By investing to make contraception available to every woman who wants it, improving access to safe abortion where it's legal and making sure that medical care is readily available when things go wrong we can make a real difference. It's not rocket science - even for someone still relatively new to the development sector like me.
The case of the Australian couple who have taken the twin, but not the Downs syndrome sibling from the surrogate Thai mother, which has been in the news this week raises some interesting ethical issues. I don't mean to comment directly on that case here because the facts of that particular case are far from clear. The only thing that is clear is that it is very sad that it has happened. But what were the alternatives?
In much of the western world we have the luxury of choice, whether you agree with the actions that follow that choice or not, it is the option that is important. The lack of choice, the continued subjugation of the rights of women and the subsequent death or injury that still affects so many, is a big problem and we should not ignore it.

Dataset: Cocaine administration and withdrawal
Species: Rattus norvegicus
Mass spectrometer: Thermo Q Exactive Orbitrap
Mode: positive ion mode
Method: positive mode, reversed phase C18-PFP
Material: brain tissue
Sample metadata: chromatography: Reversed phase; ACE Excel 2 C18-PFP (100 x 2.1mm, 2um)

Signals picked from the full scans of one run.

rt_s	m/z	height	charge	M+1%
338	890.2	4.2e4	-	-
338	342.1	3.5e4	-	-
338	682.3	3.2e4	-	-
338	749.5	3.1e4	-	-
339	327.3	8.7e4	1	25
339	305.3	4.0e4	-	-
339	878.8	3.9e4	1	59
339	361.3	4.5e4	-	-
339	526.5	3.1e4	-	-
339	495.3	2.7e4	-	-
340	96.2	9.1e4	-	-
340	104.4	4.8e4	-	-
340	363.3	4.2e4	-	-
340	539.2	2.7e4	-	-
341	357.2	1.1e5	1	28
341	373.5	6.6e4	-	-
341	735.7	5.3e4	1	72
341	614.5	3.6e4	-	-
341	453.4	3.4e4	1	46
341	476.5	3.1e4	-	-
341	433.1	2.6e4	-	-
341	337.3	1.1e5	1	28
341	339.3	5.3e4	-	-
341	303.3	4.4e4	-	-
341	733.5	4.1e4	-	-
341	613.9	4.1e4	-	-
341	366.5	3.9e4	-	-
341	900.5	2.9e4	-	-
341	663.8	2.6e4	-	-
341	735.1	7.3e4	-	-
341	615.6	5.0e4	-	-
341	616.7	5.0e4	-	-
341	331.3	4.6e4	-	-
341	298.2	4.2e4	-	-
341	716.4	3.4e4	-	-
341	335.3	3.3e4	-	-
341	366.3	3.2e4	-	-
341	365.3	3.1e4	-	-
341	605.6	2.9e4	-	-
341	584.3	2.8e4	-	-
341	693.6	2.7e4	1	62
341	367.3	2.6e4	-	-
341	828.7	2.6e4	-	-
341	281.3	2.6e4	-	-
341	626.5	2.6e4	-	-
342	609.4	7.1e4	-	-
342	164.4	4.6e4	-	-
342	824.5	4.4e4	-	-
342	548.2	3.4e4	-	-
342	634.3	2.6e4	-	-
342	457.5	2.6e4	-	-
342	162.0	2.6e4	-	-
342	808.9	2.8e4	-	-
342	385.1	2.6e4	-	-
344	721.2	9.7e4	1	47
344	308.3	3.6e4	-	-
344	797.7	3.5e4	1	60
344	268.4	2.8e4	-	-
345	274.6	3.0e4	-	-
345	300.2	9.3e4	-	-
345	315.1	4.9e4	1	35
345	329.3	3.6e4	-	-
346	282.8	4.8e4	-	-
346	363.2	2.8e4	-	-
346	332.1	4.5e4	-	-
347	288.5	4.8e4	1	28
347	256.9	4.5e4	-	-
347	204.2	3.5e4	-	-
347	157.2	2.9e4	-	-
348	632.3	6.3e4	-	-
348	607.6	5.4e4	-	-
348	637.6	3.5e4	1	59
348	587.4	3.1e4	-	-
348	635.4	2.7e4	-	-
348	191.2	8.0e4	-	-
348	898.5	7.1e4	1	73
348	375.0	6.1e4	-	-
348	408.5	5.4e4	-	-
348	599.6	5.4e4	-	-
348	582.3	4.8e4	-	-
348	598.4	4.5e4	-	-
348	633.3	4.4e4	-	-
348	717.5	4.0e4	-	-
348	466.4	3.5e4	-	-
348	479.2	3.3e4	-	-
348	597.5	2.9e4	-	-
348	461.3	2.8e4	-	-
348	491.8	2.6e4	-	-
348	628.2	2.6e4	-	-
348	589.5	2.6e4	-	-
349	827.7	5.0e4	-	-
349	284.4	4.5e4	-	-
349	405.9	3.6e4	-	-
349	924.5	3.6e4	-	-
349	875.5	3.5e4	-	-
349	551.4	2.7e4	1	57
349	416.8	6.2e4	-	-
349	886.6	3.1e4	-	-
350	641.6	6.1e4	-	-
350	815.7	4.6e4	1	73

In order to truly understand the magnitude of what we are considering, we must return to the child at the centre of it all. A child who did not ask to be conceived in such a way, nor ask to be unwanted in any way, but could have grown up to be a child with a voice asking for love, respect and dignity. For now, we must be their voice.
It’s been a great year for the pro-life lobby. That’s the view of Mark Bhagwandin, Senior Education and Media Officer of anti-abortion charity ...
I wrote this column, not because I wanted to have a row about abortion or "climbing on a bandwagon", but because I desperately wanted "my fellow lefties and liberals to try to understand and respect the views of those of us who are pro-life, rather than demonise us as right-wing reactionaries or medieval misogynists". Yesterday's Twitter responses show that I failed to persuade them to do so.